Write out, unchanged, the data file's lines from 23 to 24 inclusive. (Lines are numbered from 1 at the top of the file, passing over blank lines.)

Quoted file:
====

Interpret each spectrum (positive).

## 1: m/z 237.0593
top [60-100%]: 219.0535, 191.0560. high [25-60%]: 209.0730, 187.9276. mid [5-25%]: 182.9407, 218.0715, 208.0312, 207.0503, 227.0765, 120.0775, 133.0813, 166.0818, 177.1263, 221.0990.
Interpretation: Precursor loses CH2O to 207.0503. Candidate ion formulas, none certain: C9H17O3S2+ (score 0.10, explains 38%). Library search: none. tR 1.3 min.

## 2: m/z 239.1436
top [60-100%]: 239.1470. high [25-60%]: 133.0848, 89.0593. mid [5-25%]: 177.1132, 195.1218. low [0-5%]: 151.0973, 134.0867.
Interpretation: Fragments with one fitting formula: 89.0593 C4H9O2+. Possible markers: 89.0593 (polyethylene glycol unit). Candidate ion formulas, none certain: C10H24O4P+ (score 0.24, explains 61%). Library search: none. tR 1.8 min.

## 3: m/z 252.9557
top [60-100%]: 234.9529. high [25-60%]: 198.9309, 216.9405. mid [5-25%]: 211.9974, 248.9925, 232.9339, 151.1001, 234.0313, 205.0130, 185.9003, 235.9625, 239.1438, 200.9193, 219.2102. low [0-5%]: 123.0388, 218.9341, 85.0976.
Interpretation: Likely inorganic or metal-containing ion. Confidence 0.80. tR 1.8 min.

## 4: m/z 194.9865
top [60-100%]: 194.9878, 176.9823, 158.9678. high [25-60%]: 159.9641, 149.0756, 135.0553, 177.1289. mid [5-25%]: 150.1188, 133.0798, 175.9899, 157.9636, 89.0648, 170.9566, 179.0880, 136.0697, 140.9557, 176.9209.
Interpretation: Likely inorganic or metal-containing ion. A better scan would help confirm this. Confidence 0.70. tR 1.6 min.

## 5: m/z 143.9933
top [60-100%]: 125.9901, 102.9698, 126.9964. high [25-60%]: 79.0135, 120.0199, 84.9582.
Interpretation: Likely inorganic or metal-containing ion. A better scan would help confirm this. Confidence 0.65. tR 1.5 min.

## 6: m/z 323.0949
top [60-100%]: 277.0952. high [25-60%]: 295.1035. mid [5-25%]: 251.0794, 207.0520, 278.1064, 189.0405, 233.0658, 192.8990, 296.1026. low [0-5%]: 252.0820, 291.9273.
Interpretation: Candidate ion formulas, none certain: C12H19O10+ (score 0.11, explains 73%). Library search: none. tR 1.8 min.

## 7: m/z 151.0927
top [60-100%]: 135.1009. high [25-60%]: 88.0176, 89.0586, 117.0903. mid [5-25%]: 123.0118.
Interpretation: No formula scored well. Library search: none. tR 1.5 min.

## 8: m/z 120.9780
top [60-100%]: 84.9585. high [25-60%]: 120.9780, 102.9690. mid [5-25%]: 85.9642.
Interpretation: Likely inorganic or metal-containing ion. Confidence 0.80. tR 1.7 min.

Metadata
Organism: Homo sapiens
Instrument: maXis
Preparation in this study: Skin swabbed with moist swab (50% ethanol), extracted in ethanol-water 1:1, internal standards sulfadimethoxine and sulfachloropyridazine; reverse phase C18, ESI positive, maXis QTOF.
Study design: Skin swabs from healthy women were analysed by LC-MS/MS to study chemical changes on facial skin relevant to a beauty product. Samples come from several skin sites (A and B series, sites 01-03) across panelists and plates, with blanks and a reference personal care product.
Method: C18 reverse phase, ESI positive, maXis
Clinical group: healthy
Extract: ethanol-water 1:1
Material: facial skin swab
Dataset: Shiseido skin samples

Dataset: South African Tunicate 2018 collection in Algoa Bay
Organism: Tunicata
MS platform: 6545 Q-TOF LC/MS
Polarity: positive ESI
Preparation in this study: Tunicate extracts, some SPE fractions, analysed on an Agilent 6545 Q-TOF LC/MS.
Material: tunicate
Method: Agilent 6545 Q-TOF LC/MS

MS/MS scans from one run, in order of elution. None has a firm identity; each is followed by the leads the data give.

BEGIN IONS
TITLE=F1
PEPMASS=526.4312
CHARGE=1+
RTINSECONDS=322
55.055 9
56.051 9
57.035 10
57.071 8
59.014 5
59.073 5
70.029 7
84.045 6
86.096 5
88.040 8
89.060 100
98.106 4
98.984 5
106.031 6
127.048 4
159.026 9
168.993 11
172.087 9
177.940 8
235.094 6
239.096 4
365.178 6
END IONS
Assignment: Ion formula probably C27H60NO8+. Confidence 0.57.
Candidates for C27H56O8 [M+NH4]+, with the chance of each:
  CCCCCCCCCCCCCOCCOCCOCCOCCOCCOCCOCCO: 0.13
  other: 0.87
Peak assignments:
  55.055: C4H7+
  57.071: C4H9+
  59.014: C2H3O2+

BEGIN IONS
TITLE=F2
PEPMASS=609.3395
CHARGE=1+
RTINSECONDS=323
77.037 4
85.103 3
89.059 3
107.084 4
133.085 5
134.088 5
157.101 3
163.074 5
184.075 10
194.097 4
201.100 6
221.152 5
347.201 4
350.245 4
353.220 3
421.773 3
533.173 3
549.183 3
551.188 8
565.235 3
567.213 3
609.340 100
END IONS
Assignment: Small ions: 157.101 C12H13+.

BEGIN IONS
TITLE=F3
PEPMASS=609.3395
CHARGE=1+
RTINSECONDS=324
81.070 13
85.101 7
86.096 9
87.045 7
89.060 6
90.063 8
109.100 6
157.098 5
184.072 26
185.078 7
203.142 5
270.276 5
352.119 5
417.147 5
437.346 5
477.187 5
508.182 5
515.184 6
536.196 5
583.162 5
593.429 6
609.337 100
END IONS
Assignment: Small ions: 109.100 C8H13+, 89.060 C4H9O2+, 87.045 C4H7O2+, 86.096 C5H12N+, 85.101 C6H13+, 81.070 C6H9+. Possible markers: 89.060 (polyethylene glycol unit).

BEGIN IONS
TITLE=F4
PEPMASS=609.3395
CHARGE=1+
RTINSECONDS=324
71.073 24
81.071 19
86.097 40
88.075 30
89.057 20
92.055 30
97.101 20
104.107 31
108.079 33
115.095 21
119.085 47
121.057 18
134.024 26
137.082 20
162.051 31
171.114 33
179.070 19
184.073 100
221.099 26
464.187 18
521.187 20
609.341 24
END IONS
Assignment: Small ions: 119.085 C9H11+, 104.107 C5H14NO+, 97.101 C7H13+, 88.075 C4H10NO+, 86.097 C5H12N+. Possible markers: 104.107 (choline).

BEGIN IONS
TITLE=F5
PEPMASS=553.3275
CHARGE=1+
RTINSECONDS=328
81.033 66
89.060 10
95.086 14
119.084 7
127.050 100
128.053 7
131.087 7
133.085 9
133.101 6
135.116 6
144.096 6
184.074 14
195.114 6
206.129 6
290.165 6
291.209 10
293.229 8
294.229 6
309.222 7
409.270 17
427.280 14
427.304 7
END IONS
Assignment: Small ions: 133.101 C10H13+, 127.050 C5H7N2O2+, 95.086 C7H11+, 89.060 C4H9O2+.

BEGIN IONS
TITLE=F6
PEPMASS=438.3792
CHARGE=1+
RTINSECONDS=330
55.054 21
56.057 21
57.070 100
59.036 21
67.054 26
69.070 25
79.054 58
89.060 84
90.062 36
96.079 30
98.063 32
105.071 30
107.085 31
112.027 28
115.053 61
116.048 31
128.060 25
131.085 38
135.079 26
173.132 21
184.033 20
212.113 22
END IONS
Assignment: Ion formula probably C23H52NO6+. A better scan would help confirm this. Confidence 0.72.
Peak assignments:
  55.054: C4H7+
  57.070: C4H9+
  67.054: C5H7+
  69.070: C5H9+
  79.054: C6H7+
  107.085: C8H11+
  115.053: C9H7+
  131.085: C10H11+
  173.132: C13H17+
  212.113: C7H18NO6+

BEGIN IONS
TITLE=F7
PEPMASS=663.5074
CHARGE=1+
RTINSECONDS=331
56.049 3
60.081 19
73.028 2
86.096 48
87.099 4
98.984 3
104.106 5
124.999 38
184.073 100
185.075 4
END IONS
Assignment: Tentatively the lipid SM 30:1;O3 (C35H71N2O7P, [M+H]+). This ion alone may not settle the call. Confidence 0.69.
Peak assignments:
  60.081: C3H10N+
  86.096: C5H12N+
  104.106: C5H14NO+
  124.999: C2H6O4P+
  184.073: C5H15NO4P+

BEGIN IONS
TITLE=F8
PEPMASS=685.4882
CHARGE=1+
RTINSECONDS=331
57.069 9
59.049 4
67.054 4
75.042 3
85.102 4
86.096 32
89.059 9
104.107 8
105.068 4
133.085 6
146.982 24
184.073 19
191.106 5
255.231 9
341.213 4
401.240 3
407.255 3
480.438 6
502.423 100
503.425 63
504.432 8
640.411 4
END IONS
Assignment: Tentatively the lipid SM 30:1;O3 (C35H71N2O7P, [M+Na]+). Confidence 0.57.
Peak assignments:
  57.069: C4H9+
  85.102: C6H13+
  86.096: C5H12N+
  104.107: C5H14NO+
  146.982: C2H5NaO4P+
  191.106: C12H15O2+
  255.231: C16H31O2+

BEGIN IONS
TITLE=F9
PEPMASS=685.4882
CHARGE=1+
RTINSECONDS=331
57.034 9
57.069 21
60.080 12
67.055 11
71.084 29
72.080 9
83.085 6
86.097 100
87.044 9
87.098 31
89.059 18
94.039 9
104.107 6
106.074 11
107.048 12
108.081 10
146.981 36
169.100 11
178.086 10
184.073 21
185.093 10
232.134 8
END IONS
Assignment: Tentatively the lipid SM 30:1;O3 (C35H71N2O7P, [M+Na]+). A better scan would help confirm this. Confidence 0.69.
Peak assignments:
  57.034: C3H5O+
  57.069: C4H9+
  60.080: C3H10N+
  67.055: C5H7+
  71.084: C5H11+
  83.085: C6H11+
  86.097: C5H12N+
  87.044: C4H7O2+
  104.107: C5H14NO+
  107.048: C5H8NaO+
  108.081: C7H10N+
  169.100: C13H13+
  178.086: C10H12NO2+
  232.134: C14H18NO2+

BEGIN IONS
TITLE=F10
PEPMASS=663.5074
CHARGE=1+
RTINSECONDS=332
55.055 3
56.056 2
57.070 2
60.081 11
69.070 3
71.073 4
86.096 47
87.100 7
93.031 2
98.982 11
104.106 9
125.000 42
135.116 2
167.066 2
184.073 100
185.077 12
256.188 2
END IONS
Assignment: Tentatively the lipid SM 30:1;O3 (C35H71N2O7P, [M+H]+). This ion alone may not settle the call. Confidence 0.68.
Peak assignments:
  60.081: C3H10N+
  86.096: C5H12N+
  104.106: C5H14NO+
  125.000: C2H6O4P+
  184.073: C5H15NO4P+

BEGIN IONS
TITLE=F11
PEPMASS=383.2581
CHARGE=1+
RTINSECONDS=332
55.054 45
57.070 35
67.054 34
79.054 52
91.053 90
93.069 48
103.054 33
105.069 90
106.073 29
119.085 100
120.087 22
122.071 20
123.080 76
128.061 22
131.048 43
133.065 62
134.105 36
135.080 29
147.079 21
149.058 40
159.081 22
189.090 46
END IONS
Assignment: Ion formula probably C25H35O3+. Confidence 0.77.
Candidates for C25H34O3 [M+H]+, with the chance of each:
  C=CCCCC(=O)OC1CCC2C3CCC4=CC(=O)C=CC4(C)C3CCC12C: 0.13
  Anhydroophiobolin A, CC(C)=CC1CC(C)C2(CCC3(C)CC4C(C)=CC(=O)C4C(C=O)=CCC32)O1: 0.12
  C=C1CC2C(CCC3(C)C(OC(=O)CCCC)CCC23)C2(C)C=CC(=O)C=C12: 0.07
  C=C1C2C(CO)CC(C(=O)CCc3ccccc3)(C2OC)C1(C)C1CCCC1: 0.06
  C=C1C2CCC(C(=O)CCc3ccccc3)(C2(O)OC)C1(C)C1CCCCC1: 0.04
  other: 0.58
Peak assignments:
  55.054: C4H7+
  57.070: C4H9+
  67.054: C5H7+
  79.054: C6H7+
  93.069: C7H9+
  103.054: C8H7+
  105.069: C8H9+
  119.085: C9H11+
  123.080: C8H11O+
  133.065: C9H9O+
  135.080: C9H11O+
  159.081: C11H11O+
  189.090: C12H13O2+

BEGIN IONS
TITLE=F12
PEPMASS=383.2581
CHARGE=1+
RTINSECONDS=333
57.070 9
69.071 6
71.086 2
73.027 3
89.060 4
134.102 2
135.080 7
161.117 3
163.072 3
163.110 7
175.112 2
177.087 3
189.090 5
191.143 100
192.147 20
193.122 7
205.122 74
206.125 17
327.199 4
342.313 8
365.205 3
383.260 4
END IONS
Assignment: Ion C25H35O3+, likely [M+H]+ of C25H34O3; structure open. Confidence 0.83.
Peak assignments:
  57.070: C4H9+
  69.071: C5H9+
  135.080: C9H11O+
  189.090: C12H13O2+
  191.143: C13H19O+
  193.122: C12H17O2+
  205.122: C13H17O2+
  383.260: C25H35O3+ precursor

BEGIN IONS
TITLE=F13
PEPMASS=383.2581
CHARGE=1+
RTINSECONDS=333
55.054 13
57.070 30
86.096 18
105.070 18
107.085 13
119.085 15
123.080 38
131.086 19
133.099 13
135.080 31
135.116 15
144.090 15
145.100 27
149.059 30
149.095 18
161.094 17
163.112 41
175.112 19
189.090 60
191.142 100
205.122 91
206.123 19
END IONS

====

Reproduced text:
## 8: m/z 120.9780
top [60-100%]: 84.9585. high [25-60%]: 120.9780, 102.9690. mid [5-25%]: 85.9642.